Would you be willing to answer questions about your sexuality (“orientation”)? Are you a homosexual? I think it is only fair for you to answer these questions, especially since public policy issues surrounding homosexuality are hot in Springfield and across the state. If you are homosexual, it would be more honest for you to engage in public life openly, than to continue in the current situation in which speculation is rife. If you are not, you need to squash the rumors. Of course, I would completely defend your right to continue in public life as an open homosexual (or whatever orientation you embrace). You have a reputation as a very effective legislator, but there is growing consternation among people I have spoken with–Republicans who admire your competence–regarding what is perceived to be the “open secret” of your alleged homosexuality.
All this raises issues of potential conflict of interest. I think I speak for many in saying that if these suspicions are true, they should be aired before the public.
My last point is an obvious one: if you actually do identify as “gay” or bisexual, practice homosexual behavior (or have sympathies in that direction), this could influence your voting record on key issues like SB 3186, the gay/transgender rights bill that could be voted on today, or the Marriage Protection Amendment backed by IFI and other pro-family/pro-life groups. I would suspect that many of your constituents agree with Illinois Family Institute’s position on these measures; do you agree that they have a right to know if there is a special interest in your life that affects your voting record? From an integrity standpoint, I think the axiom is true: honesty is the best policy.
Thank you for considering this request for information. I hope you respect the good-faith desire on our part to have full disclosure and a fair discussion of these sensitive issues. I would be happy to sit down with you and discuss this, and I do intend to help make this information available to the wider public.
The following is an excerpt from Mike Van Winkle’s original article on Dan Rutherford (emphasis added) in ChicagoReport.net, titled, Is Dan Rutherford a viable gubernatorial candidate in 2006?:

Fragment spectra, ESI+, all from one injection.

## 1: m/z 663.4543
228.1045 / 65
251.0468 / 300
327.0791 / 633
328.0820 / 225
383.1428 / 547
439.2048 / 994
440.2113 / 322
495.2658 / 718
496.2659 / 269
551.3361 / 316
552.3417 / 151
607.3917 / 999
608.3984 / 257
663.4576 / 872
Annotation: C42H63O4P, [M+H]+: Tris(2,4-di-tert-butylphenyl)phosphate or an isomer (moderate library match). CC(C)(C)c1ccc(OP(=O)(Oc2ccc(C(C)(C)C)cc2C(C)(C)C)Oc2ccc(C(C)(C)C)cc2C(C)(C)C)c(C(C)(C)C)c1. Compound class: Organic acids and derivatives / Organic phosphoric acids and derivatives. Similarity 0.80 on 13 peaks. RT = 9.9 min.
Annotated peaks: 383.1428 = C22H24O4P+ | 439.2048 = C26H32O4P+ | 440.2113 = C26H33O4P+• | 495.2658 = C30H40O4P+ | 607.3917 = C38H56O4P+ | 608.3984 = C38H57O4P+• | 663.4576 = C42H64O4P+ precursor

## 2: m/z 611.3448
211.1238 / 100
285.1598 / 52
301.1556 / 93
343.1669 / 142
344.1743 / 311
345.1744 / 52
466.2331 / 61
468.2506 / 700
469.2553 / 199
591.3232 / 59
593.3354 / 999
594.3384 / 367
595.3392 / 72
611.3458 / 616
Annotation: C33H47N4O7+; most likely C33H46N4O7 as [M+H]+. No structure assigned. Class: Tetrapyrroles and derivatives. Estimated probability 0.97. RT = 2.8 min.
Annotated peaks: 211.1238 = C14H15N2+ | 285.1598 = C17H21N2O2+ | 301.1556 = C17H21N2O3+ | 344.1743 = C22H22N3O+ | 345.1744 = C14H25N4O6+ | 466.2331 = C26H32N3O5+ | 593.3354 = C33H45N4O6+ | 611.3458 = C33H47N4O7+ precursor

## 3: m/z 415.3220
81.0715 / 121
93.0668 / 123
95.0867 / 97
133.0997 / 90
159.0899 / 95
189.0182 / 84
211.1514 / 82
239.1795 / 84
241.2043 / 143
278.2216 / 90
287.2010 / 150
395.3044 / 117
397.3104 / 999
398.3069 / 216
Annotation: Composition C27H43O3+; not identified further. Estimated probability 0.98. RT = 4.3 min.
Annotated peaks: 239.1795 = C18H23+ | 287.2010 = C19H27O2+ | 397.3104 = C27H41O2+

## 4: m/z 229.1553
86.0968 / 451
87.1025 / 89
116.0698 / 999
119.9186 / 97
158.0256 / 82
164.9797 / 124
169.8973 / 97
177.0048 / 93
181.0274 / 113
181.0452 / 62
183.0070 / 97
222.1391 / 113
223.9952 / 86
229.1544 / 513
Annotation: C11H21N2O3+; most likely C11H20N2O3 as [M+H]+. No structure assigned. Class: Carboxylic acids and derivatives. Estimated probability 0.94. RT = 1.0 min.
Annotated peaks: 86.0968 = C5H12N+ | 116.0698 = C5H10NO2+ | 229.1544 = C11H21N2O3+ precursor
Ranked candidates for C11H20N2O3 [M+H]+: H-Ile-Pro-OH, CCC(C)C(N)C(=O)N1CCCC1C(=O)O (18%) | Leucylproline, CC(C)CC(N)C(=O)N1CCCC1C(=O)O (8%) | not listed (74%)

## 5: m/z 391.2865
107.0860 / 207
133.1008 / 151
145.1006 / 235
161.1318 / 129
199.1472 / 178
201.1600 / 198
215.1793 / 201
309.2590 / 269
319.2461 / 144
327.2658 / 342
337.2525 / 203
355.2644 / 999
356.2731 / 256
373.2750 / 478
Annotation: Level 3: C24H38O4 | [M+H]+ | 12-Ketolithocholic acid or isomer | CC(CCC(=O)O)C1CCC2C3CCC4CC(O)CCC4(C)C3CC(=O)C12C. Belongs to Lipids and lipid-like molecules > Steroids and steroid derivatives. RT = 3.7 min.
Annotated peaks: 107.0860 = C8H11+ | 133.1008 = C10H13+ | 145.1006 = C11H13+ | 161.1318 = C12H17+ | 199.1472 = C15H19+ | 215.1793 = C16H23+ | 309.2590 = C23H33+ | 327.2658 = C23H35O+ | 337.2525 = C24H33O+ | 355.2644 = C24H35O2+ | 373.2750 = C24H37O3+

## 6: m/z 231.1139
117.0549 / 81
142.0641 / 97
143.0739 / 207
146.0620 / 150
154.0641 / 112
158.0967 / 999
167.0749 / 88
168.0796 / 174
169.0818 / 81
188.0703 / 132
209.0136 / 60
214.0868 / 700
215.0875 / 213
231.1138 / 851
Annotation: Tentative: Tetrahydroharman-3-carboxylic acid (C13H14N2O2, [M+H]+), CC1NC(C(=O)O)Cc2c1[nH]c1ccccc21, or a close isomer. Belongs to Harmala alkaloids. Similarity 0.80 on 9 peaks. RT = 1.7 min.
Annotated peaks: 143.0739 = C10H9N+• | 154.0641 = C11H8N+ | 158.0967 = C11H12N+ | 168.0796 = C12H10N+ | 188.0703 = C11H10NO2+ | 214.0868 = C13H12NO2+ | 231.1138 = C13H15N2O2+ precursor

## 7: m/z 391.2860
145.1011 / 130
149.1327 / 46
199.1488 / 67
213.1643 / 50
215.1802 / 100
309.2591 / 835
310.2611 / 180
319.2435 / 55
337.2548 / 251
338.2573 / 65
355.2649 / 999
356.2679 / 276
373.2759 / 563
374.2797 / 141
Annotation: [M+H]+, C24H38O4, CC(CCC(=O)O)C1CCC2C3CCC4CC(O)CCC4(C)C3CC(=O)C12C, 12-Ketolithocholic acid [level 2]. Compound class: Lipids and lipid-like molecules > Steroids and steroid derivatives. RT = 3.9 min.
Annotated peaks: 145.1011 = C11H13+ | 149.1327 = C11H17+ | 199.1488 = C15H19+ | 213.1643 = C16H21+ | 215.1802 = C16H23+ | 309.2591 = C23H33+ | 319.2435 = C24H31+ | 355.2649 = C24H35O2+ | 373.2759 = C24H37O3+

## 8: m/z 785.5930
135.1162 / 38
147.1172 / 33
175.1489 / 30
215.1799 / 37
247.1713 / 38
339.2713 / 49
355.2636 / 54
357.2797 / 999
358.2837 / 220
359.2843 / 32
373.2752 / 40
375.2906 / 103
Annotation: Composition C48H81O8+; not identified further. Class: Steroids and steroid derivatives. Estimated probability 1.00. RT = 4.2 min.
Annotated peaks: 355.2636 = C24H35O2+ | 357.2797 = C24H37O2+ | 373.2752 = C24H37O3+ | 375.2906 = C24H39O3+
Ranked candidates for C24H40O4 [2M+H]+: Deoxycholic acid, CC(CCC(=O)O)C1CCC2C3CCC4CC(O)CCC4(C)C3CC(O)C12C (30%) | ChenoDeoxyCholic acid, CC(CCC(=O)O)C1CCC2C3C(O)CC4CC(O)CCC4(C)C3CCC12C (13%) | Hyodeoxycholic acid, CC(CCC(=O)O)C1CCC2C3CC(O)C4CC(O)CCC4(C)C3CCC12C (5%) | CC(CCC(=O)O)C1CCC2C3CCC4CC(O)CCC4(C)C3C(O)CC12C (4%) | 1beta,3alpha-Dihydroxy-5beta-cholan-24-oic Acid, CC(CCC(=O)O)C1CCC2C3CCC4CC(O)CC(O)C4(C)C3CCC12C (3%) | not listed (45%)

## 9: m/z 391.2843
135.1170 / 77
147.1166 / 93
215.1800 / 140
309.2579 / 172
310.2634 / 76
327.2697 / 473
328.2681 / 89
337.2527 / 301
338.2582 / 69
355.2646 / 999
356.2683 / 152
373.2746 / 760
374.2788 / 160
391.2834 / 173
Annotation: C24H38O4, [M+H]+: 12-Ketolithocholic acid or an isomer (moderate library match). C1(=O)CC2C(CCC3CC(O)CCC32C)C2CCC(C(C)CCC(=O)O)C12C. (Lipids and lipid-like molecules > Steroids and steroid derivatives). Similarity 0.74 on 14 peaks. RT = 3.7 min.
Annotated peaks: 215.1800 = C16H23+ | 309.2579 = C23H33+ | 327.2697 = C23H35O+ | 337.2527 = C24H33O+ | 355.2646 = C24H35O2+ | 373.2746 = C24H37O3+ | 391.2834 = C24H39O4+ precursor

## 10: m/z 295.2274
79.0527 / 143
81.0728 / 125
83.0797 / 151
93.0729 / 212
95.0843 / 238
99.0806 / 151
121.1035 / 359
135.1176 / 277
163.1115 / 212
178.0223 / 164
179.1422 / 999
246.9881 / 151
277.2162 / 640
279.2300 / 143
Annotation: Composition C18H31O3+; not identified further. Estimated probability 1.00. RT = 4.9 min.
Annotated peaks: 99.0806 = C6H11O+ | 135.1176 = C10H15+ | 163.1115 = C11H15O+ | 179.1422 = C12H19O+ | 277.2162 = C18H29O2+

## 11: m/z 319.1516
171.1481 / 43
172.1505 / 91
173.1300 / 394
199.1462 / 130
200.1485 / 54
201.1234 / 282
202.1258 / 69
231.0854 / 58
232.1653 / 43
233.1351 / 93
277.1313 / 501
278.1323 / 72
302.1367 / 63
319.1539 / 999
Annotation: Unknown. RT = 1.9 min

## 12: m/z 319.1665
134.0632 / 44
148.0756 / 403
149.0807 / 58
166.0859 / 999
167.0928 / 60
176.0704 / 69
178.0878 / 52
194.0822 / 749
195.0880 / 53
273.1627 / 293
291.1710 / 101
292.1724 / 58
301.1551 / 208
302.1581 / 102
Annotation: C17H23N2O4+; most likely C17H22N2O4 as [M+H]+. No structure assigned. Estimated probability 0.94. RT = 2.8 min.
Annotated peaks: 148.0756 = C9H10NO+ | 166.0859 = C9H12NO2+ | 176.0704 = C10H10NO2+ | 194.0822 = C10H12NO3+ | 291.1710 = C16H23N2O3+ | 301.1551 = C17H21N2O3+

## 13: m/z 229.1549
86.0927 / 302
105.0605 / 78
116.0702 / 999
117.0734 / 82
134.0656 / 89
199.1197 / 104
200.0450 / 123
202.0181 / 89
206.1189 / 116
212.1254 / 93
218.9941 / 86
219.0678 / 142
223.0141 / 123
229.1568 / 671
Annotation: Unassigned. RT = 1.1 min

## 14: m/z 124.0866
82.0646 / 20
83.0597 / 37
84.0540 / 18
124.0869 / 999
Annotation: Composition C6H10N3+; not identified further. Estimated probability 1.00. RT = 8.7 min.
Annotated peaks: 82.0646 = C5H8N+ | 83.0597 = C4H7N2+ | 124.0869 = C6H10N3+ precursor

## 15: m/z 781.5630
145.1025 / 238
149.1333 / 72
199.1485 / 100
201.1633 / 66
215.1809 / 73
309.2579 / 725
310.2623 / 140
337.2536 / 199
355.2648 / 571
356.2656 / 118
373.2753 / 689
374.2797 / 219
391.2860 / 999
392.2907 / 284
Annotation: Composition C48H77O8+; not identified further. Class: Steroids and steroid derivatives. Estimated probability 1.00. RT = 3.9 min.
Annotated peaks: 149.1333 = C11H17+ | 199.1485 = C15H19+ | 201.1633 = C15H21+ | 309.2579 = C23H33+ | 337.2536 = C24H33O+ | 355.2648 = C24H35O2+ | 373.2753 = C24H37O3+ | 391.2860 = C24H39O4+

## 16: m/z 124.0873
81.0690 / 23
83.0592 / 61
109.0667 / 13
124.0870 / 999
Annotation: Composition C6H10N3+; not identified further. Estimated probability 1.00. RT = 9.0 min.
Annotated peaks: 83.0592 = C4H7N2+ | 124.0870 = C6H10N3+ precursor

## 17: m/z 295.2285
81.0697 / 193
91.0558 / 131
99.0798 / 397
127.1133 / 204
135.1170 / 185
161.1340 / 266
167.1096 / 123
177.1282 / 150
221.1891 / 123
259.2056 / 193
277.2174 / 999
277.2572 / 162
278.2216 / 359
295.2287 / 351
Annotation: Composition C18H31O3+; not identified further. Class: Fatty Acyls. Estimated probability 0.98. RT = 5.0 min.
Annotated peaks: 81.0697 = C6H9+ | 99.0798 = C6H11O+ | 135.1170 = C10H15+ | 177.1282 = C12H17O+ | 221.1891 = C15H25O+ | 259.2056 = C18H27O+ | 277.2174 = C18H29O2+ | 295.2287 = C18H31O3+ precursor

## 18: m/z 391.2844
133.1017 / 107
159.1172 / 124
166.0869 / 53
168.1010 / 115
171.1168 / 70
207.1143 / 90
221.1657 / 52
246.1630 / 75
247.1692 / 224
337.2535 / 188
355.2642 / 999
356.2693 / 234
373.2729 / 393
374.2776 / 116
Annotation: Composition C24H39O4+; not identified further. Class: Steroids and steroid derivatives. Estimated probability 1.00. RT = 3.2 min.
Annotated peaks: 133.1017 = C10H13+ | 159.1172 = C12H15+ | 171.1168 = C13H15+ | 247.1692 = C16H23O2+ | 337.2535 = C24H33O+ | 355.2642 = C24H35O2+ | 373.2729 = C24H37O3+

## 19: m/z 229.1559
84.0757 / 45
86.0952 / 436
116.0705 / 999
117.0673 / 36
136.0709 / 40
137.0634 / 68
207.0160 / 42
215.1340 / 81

…The final problem that Rutherford faces is that nasty little rumor that everyone talks about but no one prints: (in a loud whisper) he’s gay. At least that’s the rumor. For some conservatives this guarantees that he not only shouldn’t run but that he couldn’t win the nomination if he did. I’m not so sure. Last I checked Rutherford’s district isn’t Halsted Street. In fact it’s downstate in the “red”. Plus, we shouldn’t underestimate the power of rationalization. Suppose Rutherford is gay? I’ve spoken with several people who have admitted they’d probably be willing to vote for a gay pro-lifer.
Ultimately though, Rutherford’s sexual preferences probably won’t come in to play unless he brings them into to play … and it certainly should not keep him from running. The left won’t attack him on it … obviously for fear of disaffecting their own base. The right might care … but ironically … if his primary opponents go after him on it they’ll probably end up wedging apart the conservative coalition (which some of course won’t mind). There is a scenario in which the conservatives are split between Stever R’ and Pat O’, effectively making the moderates the largest wing of the party … and this scenario would hand the nomination to Rutherford … if he wants it.
Private behavior affects public policy
But it comes down to this: regular churchgoing people have a right to know when their representative in Springfield becomes a homosexual activist–the same would apply to heterosexual philanderers who espouse other liberal agendas. Rutherford’s alleged “private” behavior has public policy consequences; surely it influenced his critical vote for a radical homosexual special-rights bill that could endanger Illinoisans’ moral freedoms for years to come.
I will also be attacked for raising this issue by a media that constantly sends the message that “sexual orientation” (homosexuality) is merely a “civil rights” issue, and really no big deal. But it is a big deal. Homosexual behavior is so destructive that it kills men in the prime of life. No party–Republican or Democrat–should promote it. If Mr. Rutherford does struggle with homosexuality, I hope he gets help from a group like Redeemed Lives Ministries, Exodus International or Stephen Bennett Ministries, which help people overcome sexual addictions.
I sincerely believe that nobody has to be “gay” and that healthy change is available to all, with the help of a loving God through His son, Jesus Christ. “Tough love” and true compassion call for offering the hope of change to men and women caught up in this harmful and wrong behavior. Thousands have left the homosexual lifestyle, most through the grace and power of Christ.
That said, I don’t think the average guy has a hard time answering the question, “Are you a homosexual?” It’s time for Mr.Rutherford to be up front with Illinois voters, especially those in his own district, by addressing these questions and conducting his public life with the honesty attributed to him by his defenders.
Be on the alert, stand firm in the faith,